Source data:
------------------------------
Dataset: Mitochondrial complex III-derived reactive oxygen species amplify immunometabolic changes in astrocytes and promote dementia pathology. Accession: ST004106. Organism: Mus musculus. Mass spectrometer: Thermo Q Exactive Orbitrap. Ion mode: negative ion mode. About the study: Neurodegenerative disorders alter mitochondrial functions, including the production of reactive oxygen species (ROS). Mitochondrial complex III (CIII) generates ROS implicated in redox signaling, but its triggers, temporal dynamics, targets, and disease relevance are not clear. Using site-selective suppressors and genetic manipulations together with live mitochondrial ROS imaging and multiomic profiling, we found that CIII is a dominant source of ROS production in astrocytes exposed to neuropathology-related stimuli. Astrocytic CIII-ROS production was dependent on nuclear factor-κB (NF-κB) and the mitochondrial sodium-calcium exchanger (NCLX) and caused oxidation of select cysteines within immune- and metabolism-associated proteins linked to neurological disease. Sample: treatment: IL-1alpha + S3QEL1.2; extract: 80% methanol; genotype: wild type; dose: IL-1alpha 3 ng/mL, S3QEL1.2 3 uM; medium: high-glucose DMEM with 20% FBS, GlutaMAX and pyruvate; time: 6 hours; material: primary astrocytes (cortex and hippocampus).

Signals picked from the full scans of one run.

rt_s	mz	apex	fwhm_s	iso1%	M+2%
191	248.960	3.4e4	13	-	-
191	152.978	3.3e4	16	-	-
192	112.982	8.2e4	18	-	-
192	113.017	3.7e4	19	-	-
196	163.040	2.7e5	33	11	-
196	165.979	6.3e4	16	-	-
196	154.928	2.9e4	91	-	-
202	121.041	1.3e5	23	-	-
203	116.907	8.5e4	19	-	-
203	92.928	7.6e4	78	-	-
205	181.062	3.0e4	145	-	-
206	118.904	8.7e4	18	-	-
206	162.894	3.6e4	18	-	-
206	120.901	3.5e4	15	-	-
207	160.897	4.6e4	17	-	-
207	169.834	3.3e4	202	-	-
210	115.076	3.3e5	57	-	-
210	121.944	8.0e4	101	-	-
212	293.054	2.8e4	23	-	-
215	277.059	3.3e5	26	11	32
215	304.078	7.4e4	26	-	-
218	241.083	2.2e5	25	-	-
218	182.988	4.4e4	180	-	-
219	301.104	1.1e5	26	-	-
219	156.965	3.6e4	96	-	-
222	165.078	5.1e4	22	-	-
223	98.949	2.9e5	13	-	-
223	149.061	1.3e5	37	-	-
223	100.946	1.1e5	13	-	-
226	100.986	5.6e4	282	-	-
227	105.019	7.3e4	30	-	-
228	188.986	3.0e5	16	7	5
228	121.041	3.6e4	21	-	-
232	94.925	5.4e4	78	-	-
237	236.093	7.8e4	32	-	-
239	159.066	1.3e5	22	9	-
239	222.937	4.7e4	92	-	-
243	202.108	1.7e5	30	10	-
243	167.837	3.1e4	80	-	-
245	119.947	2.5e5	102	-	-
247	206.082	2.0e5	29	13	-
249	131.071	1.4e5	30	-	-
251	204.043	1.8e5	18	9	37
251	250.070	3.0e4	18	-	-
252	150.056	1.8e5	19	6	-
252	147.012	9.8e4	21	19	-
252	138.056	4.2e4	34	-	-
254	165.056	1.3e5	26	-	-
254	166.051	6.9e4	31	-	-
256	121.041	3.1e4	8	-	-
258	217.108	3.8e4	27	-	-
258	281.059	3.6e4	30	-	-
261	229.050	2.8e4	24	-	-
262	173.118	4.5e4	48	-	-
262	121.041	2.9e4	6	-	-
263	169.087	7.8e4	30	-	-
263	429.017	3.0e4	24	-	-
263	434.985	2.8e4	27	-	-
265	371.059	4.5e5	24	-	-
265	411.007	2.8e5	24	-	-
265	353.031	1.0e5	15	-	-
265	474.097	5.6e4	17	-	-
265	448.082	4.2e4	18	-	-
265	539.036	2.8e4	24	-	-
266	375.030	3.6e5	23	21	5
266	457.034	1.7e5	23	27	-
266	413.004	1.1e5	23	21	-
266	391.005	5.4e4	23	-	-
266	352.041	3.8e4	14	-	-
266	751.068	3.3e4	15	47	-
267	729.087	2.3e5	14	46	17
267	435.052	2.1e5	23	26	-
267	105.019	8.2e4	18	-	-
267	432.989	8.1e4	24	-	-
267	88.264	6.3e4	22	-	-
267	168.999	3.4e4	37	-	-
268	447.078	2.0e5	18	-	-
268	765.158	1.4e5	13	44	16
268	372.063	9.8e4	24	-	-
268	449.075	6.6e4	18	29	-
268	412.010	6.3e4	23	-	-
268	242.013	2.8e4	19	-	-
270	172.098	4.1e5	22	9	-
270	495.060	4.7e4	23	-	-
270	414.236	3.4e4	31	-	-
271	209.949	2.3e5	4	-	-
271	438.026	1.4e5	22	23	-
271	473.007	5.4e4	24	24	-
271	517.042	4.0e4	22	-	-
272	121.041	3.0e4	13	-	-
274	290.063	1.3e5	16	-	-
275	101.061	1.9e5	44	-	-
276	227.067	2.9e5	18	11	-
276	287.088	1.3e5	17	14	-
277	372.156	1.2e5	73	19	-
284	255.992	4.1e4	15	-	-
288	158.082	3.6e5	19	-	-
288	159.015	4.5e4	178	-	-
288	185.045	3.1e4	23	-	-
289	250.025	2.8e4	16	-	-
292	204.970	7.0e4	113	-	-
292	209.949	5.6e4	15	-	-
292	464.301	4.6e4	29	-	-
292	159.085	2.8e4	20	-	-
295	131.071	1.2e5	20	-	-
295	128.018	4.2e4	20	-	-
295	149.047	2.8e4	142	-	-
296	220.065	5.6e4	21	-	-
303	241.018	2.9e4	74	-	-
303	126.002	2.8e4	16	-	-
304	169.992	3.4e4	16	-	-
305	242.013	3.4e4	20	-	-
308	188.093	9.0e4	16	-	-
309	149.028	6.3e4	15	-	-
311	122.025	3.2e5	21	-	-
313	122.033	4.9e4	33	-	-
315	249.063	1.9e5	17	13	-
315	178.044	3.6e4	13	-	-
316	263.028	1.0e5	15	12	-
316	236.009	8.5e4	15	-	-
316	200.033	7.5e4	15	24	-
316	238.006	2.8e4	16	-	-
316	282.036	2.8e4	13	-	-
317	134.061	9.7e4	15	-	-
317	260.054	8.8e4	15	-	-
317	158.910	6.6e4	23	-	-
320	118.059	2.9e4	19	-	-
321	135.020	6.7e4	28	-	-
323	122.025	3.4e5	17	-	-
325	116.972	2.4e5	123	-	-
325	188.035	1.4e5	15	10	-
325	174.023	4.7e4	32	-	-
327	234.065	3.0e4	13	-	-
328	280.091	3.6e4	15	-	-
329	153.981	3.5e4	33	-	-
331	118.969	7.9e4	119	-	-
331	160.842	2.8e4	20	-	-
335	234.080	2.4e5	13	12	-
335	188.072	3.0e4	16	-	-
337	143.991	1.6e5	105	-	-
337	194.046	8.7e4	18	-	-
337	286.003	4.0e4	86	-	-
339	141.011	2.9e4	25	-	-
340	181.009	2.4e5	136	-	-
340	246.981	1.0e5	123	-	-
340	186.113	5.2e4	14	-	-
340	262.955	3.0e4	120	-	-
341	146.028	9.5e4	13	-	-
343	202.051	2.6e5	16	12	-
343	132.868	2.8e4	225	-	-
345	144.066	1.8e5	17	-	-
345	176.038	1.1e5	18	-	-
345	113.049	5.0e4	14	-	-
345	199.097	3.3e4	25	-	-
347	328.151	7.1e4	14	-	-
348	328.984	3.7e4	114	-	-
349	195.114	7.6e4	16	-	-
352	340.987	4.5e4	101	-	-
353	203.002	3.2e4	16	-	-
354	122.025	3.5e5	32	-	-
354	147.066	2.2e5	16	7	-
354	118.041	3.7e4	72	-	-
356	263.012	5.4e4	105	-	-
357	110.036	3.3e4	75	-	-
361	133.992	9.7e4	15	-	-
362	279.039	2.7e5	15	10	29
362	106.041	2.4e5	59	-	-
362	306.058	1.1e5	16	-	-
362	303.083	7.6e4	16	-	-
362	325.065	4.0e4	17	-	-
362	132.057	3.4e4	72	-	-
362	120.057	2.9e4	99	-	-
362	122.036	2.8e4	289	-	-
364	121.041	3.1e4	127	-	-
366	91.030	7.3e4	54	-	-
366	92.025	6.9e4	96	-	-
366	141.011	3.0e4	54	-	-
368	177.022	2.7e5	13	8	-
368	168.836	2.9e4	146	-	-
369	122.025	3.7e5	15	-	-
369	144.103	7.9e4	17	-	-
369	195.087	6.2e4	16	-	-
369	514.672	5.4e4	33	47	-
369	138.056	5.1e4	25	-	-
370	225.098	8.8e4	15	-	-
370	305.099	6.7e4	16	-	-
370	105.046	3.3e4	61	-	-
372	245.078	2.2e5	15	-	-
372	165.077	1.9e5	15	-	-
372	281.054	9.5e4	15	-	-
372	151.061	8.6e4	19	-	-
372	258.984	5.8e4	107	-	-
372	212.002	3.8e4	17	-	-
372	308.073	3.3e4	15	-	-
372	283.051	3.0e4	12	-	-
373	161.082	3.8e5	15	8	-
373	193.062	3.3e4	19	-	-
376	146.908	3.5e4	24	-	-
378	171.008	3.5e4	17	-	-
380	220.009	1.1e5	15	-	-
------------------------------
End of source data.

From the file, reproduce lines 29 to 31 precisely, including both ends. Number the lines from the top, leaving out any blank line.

222	165.078	5.1e4	22	-	-
223	98.949	2.9e5	13	-	-
223	149.061	1.3e5	37	-	-